Monday, November 26, 2018

When did it all begin?

For several years the Bolivian Friends Church (INELA) has looked forward to celebrating its 100th birthday. The big question has been—when will the party take place? That points to a more basic question—when and how did it all get started? As Hal and I have participated on the team investigating and writing the history of this church, the mystery surrounding its beginnings is part of what has made this project so much fun.
Of course the final decision as to the “official” centennial date has been the prerogative of Bolivian Quakers, but we’ve found the conversation fascinating. Some people in INELA wanted to recognize the founding as sometime between 1915 and 1920. In those years a group of new believers came together in the village of Amacari on the shores of Lake Titicaca. The history team has interviewed the now elderly grandchildren of those same believers. We discovered at least four differing versions of the story of how this one group came to be.
Oral history is fascinating, and we respect the memories of people, even as we compare the different stories, noting the contradictions and finding the matching threads. The original conversion stories note the influence of Protestant street preachers and even a Catholic catechist. However the first believers converted, the resulting group in Amacari met without any influence from other churches or outside mission groups up until 1924.
Most Bolivian Friends want to recognize 1919 as the founding date. William Abel, a Native American Quaker from Southern California came to La Paz at that time to literally give his life for the gospel. He joined forces with three Quaker women, two of whom also arrived in La Paz that same year. Florence Smith from Kansas Yearly Meeting, and Emma Morrow and Mattie Blount from Indiana formed a team with Abel, and the four Friends preached in the streets of the city. But within the year Abel died from small pox.
One of Abel’s young disciples, a Bolivian mestizo named Juan Ayllon, decided to throw in his lot with the Friends and made plans to prepare for missionary service. Ayllon became a Christian through the influence of a Methodist missionary, at a worship service in a Salvation Army Hall, and was later nourished in a local Baptist Church. Yet Ayllon chose Friends to be his community of faith, largely through the influence of Abel. After Abel’s death, Ayllon went to Guatemala to be trained for service in the newly formed Berea Training School for Christian Workers, a ministry of the Central American Friends Mission. This mission, along with the newly forming Friends Church in Central America, sent Juan Ayllon and his new bride, Tomasa, back to Bolivia as their first missionaries in 1924.
Juan Ayllon

Other Bolivian Friends think we should recognize 1924 as the birthdate of the INELA. That year marks the arrival of the Ayllons in La Paz and the formation of the La Paz Friends Church, first meeting on October 8, 1924. Ayllon also made contact with the believers in Amacari that year, persuading them to join with Friends. From 1924 on, the INELA began to take form and grow as an official church.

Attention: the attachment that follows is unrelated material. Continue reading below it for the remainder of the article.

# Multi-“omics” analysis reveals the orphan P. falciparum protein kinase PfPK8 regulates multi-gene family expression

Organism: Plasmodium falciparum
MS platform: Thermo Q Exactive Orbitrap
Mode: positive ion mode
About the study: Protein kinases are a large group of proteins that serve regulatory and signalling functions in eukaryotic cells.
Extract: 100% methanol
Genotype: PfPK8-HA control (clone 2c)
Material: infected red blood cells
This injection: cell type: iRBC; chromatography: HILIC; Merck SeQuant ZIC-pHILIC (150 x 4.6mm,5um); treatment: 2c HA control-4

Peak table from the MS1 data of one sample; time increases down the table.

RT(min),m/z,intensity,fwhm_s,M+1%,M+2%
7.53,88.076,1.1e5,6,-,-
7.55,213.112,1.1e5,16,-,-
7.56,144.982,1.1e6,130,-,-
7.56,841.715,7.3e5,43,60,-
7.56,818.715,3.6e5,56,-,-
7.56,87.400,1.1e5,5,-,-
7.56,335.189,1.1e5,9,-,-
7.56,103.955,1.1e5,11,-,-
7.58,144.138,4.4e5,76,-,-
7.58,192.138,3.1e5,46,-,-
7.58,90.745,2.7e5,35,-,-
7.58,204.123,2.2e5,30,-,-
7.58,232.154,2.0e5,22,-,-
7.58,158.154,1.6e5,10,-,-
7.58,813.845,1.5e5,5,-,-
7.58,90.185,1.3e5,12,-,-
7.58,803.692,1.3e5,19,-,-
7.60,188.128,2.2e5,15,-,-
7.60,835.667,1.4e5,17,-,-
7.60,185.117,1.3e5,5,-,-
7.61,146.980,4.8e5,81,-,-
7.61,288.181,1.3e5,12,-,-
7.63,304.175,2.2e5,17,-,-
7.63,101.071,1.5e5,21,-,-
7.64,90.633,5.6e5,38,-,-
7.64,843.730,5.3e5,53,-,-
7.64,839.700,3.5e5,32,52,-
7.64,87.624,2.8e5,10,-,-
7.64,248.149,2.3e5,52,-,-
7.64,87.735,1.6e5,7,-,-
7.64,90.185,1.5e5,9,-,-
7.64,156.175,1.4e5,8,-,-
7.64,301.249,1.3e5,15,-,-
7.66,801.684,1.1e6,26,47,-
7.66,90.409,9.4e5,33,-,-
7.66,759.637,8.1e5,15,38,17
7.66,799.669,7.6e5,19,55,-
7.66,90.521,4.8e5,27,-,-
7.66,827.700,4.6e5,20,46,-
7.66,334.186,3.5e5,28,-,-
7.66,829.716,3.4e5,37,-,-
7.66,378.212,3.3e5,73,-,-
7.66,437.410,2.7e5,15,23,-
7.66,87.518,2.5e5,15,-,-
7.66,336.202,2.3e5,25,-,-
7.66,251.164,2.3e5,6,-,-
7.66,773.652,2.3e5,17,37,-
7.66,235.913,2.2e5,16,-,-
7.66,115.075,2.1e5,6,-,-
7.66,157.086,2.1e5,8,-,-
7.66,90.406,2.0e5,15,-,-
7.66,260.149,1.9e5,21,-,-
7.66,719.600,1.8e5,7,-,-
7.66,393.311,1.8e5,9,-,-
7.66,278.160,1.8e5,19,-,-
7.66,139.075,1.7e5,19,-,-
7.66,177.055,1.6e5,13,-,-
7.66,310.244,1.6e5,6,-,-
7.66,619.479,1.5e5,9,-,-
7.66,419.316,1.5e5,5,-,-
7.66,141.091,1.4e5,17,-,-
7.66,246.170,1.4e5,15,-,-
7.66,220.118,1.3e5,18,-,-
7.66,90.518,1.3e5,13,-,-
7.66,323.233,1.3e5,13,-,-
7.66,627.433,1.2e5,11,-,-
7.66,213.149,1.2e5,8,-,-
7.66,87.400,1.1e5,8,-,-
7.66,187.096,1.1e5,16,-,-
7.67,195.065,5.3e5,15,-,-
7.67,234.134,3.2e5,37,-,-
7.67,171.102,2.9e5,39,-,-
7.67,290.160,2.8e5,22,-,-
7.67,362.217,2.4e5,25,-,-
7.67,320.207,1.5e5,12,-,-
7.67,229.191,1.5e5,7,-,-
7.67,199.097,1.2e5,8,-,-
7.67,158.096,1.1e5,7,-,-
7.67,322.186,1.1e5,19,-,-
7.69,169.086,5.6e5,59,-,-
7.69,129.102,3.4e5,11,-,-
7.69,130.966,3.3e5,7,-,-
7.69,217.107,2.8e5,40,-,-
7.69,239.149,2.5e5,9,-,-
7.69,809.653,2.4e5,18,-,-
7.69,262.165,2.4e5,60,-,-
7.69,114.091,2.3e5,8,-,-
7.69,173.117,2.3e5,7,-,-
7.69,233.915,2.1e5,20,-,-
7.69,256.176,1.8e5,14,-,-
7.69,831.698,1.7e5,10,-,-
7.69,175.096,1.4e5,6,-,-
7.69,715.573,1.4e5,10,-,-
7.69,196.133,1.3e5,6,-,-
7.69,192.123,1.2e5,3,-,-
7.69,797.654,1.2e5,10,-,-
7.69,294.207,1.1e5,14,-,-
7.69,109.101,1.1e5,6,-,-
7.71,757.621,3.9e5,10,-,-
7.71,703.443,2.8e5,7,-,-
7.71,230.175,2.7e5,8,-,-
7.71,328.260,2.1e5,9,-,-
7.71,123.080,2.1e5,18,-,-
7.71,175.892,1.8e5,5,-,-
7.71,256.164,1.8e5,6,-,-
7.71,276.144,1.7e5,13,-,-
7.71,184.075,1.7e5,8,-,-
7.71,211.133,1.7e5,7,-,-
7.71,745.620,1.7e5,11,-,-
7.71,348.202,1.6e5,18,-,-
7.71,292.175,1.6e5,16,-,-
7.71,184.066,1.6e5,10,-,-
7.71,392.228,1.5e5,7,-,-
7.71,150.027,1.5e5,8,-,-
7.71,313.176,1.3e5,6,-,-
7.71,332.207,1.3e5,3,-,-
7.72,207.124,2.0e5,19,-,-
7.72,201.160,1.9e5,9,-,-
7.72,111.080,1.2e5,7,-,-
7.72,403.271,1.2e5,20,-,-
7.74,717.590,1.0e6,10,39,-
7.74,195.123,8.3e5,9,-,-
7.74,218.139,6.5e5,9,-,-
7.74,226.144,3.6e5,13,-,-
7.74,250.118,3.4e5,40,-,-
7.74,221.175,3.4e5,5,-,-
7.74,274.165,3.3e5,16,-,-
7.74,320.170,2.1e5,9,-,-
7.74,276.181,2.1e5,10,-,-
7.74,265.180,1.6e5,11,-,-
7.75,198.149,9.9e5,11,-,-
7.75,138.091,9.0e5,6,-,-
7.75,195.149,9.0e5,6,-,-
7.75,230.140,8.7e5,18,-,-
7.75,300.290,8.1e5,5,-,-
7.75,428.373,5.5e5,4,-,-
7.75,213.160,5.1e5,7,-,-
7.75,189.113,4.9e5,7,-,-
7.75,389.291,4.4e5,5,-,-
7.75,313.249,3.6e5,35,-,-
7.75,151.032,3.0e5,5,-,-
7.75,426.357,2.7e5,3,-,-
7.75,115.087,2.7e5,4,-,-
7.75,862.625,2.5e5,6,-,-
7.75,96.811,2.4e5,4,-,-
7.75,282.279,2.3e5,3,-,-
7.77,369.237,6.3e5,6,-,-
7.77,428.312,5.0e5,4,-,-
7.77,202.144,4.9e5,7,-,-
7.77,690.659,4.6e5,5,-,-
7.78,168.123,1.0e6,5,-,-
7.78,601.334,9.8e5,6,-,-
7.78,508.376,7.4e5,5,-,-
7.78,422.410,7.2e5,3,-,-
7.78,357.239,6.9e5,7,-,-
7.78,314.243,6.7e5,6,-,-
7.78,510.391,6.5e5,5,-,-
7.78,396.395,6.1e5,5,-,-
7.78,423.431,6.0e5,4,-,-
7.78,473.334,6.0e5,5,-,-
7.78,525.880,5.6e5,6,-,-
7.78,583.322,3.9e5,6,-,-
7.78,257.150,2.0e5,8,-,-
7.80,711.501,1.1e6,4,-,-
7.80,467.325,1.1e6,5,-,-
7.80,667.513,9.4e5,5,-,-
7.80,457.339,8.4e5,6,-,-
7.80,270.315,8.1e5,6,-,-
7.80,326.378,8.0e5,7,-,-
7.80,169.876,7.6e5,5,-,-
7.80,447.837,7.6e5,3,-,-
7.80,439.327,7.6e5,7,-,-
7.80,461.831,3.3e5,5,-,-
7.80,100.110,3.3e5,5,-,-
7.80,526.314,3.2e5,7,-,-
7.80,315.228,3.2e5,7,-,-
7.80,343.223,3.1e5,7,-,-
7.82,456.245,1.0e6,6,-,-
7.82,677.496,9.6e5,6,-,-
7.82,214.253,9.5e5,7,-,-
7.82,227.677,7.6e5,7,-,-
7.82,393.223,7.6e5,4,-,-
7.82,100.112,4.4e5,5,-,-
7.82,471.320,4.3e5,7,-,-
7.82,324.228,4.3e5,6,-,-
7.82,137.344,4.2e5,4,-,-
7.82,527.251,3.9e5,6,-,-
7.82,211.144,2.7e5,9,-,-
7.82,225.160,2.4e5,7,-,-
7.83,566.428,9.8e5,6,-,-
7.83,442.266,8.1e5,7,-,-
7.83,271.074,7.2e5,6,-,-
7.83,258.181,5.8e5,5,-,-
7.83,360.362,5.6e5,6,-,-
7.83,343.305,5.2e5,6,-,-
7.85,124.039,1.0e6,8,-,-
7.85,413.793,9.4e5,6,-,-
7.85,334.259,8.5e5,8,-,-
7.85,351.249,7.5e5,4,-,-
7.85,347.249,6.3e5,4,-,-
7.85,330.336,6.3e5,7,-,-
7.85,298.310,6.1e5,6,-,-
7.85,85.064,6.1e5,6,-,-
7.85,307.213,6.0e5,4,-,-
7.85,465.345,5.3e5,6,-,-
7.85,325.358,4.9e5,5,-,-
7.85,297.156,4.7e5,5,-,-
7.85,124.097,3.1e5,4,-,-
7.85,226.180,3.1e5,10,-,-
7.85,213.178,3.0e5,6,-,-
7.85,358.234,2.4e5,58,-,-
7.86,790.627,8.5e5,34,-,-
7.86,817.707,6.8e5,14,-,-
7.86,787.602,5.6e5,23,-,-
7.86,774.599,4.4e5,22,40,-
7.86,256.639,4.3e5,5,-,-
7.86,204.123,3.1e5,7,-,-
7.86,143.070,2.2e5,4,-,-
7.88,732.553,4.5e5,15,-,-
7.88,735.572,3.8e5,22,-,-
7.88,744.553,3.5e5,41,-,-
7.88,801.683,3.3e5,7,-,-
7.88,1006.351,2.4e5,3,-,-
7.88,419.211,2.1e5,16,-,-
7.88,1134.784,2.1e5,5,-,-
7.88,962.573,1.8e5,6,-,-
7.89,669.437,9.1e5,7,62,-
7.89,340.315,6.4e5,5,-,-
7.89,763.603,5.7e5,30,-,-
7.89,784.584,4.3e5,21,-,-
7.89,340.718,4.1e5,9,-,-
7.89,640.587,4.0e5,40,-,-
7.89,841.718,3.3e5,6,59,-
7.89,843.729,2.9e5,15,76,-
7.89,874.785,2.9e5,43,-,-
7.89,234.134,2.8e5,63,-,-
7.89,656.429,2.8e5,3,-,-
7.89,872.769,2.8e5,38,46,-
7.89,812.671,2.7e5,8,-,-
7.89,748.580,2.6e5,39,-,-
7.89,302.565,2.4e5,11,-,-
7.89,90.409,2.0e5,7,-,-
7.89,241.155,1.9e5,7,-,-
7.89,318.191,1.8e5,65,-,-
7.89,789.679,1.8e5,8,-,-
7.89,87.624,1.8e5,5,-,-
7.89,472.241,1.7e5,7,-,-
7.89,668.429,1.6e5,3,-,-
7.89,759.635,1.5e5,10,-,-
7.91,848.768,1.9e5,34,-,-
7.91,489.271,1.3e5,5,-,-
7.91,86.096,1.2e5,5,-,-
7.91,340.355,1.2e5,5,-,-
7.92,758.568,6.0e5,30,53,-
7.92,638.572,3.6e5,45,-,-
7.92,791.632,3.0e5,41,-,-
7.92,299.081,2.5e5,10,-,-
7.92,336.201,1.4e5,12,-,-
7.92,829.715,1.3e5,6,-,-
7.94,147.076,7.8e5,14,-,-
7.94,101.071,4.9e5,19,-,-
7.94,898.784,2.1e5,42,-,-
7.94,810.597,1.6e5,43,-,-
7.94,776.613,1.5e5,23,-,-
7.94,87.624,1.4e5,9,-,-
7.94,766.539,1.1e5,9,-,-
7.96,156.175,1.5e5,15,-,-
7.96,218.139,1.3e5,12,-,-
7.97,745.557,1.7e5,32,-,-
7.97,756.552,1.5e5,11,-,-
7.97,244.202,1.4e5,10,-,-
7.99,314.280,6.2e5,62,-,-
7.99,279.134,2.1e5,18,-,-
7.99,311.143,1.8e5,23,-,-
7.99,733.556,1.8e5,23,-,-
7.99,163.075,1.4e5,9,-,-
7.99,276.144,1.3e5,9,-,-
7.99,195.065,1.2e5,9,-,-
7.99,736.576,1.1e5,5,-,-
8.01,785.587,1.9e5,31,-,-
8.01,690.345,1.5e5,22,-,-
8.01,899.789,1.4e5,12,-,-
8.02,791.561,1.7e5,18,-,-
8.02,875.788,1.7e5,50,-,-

In its yearly meeting sessions in 2017, the INELA chose 2019 as the date to mark the centennial of the church, recognizing both the sacrifice of William Abel and the decision of Juan Ayllon to become a Quaker. I wouldn’t be surprised if the church also celebrated in 2024. In any case, its obvious that the Holy Spirit was at work long before any official organization, Quaker or otherwise, became involved. And it’s obvious that the Spirit used a variety of people from different faith communities, some of whom were Quaker. Oregon Yearly Meeting didn’t enter the scene until 1930.
Personally, I’m content with letting the Spirit take the credit. We can party on any of the above dates.

Saturday, November 17, 2018

Bolivian Friends To Celebrate 100 Years

Next year the Bolivian Yearly Meeting of Friends (INELA) will celebrate its 100th birthday. A smallish coliseum has been rented and people are making plans to host visitors from around the world. We will gather on April 18-21, Easter weekend, to sing, pray, eat, and together proclaim, “See what God has done!”
In anticipation, Hal, I, and a team of Bolivian Quakers have been working together for six years to research and write the history of this yearly meeting that today spreads in some 200 congregations across the nation of Bolivia. The task has been formidable—gathering primary documents, interviewing a host of people, writing down the stories, and doing the work of historical interpretation in our cross-cultural community. (I got out of breath just writing that last sentence.)
We’re finally approaching the end of the project. The book in English (my part of the task) is written, and a potential publisher is considering the proposal. The Bolivian team members are on schedule to finish the book in Spanish and the documentary film before the actual celebration in La Paz.
In the next couple of months I will use this blog to tell parts of the story. I hope to whet appetites, stimulate curiosity, and encourage a sense of gratitude.

Hal was overall coordinator of the project, and Reynaldo Mamani headed the Bolivian team.

Humberto Gutierrez was in charge of the Spanish book, while I took on the writing of the book in English. Humberto's wife Petrona sits between us.

Felix Huarina, here with his wife Clementina, is in charge of the documentary film. The photo at the top of the article is the team with their family members at our Christmas party (2017).